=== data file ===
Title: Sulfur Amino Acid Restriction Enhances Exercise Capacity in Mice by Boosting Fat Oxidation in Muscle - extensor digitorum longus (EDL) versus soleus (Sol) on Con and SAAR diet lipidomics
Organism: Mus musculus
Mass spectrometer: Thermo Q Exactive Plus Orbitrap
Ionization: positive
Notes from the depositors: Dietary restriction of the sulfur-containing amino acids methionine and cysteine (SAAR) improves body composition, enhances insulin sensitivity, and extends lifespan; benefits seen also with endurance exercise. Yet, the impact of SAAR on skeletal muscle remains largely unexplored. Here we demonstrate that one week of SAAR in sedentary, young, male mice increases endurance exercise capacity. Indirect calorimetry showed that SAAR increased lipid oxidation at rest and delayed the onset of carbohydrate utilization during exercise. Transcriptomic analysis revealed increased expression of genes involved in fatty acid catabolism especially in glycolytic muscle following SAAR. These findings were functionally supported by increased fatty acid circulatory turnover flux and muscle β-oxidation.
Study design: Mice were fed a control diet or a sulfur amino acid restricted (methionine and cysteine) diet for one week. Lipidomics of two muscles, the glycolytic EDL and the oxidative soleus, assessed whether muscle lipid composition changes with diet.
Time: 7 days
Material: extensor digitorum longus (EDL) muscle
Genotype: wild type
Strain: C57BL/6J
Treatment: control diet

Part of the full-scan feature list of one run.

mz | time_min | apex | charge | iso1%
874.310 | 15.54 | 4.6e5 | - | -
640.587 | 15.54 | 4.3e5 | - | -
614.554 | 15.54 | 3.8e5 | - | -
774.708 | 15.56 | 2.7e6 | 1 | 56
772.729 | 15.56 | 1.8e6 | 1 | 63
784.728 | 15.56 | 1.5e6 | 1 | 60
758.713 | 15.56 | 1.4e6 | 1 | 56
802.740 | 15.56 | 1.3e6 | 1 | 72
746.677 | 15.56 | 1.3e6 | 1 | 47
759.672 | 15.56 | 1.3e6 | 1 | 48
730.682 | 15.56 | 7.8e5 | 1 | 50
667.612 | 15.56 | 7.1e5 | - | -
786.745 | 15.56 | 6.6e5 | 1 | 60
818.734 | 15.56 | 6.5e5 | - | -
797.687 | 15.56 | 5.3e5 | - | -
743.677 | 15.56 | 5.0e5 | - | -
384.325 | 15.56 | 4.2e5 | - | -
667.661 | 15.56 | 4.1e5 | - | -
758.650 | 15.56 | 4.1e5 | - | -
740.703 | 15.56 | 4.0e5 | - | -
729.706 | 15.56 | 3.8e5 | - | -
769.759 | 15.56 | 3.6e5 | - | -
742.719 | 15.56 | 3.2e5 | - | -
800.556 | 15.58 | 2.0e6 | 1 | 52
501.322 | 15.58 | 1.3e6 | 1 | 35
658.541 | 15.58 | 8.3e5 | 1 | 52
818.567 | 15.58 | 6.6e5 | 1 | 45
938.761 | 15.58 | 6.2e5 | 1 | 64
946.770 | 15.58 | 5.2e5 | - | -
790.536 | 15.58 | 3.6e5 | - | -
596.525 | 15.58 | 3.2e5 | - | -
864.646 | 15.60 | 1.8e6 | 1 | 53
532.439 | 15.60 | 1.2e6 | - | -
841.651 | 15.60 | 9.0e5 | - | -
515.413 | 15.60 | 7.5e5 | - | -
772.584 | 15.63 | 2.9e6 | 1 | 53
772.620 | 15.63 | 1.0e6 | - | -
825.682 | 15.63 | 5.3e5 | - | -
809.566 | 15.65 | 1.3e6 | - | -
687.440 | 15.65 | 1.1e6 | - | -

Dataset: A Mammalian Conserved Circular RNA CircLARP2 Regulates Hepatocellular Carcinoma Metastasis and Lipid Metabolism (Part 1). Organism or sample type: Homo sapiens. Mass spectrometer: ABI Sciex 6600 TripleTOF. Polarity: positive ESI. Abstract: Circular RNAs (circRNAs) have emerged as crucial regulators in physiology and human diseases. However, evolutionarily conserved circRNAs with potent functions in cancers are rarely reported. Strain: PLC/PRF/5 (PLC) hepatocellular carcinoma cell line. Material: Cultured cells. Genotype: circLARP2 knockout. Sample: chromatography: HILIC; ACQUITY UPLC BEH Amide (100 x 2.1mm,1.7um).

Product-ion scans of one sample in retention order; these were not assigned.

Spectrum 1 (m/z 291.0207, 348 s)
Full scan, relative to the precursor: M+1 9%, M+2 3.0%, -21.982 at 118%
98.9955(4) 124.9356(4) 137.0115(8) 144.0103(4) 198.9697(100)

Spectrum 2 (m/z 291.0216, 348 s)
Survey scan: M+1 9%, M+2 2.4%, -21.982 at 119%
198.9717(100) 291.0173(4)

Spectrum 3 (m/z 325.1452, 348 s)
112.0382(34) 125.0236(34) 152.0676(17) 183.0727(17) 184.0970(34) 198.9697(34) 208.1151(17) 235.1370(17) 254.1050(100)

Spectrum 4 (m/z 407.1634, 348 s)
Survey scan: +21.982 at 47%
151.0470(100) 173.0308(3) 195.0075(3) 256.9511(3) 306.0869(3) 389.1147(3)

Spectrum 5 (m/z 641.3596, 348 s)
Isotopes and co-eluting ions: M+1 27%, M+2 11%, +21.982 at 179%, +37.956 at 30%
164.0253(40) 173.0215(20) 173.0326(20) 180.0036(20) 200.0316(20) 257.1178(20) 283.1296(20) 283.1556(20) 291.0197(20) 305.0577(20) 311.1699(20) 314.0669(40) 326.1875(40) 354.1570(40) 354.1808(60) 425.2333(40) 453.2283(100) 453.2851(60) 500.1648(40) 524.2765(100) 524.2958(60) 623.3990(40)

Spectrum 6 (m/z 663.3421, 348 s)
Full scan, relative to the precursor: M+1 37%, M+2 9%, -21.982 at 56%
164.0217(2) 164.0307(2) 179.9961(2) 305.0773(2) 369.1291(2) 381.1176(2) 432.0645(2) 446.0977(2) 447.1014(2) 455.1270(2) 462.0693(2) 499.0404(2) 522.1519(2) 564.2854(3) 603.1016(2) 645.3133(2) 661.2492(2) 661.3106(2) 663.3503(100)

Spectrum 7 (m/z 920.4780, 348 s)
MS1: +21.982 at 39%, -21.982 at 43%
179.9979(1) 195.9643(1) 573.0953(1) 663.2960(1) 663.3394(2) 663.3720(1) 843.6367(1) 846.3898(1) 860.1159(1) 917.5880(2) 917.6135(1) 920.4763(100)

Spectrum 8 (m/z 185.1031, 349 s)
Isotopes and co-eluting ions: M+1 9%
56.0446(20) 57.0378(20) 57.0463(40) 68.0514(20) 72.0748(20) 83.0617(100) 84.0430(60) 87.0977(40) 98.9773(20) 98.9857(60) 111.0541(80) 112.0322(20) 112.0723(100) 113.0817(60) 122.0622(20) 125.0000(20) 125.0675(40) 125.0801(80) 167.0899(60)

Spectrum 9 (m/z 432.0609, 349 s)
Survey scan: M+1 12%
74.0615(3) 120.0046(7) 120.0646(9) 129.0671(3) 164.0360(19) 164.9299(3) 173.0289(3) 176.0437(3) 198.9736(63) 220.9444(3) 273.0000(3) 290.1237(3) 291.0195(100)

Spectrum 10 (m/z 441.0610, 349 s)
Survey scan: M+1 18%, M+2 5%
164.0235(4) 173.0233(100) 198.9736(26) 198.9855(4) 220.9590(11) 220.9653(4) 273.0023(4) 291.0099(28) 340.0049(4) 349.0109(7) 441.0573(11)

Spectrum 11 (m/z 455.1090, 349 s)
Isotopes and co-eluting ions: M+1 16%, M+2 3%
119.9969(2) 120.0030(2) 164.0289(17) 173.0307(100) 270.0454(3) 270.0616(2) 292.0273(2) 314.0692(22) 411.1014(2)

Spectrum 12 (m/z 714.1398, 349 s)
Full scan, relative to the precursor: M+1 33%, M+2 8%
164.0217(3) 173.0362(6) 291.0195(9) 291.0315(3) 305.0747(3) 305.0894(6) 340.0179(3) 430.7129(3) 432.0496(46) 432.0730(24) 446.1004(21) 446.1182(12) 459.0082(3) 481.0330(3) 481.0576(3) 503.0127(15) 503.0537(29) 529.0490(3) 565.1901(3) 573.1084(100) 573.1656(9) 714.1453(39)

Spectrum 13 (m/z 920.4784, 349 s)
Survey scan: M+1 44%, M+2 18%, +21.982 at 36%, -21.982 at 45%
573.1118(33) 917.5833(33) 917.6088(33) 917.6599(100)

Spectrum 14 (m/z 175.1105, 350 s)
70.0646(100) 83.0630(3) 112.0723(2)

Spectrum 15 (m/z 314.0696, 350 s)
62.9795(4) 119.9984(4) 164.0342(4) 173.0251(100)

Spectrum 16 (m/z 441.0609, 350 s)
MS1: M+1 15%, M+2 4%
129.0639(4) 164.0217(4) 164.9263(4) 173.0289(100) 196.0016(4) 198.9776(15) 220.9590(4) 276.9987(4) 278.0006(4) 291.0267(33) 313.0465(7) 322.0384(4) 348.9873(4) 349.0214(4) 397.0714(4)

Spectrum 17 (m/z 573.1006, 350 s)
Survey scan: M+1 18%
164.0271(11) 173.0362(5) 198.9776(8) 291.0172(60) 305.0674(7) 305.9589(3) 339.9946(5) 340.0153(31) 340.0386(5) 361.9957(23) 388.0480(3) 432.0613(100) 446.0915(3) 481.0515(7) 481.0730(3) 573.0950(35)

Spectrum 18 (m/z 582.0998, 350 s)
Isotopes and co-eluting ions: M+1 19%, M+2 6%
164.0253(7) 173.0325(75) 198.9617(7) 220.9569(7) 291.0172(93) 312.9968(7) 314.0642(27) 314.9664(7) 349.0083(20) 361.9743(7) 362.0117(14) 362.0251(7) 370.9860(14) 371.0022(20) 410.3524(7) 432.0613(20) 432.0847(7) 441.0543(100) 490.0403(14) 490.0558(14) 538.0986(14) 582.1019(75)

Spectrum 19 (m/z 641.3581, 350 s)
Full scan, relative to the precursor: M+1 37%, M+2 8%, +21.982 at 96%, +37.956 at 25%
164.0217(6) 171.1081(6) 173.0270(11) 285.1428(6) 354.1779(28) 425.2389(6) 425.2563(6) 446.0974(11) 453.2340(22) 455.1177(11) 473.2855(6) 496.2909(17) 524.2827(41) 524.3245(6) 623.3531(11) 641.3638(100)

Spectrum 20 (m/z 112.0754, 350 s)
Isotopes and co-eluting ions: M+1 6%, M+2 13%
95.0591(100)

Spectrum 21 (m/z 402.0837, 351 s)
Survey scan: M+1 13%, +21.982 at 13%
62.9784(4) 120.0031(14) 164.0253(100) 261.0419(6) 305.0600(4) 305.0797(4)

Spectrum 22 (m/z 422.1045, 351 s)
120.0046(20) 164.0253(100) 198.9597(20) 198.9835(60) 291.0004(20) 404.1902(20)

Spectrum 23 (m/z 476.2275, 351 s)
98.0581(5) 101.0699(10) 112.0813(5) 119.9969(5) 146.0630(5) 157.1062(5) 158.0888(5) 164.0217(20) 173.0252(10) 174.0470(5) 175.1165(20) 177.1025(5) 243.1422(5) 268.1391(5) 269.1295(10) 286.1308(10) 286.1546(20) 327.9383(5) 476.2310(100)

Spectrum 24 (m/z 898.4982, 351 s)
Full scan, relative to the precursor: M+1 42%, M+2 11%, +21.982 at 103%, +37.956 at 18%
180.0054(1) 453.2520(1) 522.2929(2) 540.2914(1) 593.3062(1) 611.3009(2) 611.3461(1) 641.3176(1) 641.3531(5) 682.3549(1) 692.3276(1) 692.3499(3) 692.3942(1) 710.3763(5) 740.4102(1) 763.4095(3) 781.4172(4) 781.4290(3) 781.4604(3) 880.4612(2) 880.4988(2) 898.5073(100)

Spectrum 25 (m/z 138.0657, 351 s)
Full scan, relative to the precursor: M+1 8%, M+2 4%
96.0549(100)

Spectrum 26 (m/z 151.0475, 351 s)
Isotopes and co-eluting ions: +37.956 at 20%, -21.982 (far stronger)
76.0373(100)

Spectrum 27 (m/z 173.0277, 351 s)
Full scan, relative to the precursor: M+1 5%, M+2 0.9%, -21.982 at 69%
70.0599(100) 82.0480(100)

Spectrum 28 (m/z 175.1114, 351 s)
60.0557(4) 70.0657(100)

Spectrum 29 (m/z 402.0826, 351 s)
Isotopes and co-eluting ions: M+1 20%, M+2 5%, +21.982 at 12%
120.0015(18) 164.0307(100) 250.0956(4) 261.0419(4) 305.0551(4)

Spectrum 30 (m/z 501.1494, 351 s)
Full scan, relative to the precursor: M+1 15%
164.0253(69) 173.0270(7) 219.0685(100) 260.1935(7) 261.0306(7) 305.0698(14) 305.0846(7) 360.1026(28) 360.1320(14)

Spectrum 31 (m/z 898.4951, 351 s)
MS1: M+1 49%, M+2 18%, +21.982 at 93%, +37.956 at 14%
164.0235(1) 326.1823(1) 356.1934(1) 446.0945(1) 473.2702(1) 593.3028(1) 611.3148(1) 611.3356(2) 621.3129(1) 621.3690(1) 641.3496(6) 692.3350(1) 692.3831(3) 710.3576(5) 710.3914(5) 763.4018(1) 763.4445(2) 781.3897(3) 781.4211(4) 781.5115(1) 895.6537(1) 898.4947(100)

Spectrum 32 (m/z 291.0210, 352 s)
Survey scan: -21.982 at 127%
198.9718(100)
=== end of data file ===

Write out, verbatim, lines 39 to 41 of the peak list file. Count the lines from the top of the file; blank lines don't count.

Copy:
658.541 | 15.58 | 8.3e5 | 1 | 52
818.567 | 15.58 | 6.6e5 | 1 | 45
938.761 | 15.58 | 6.2e5 | 1 | 64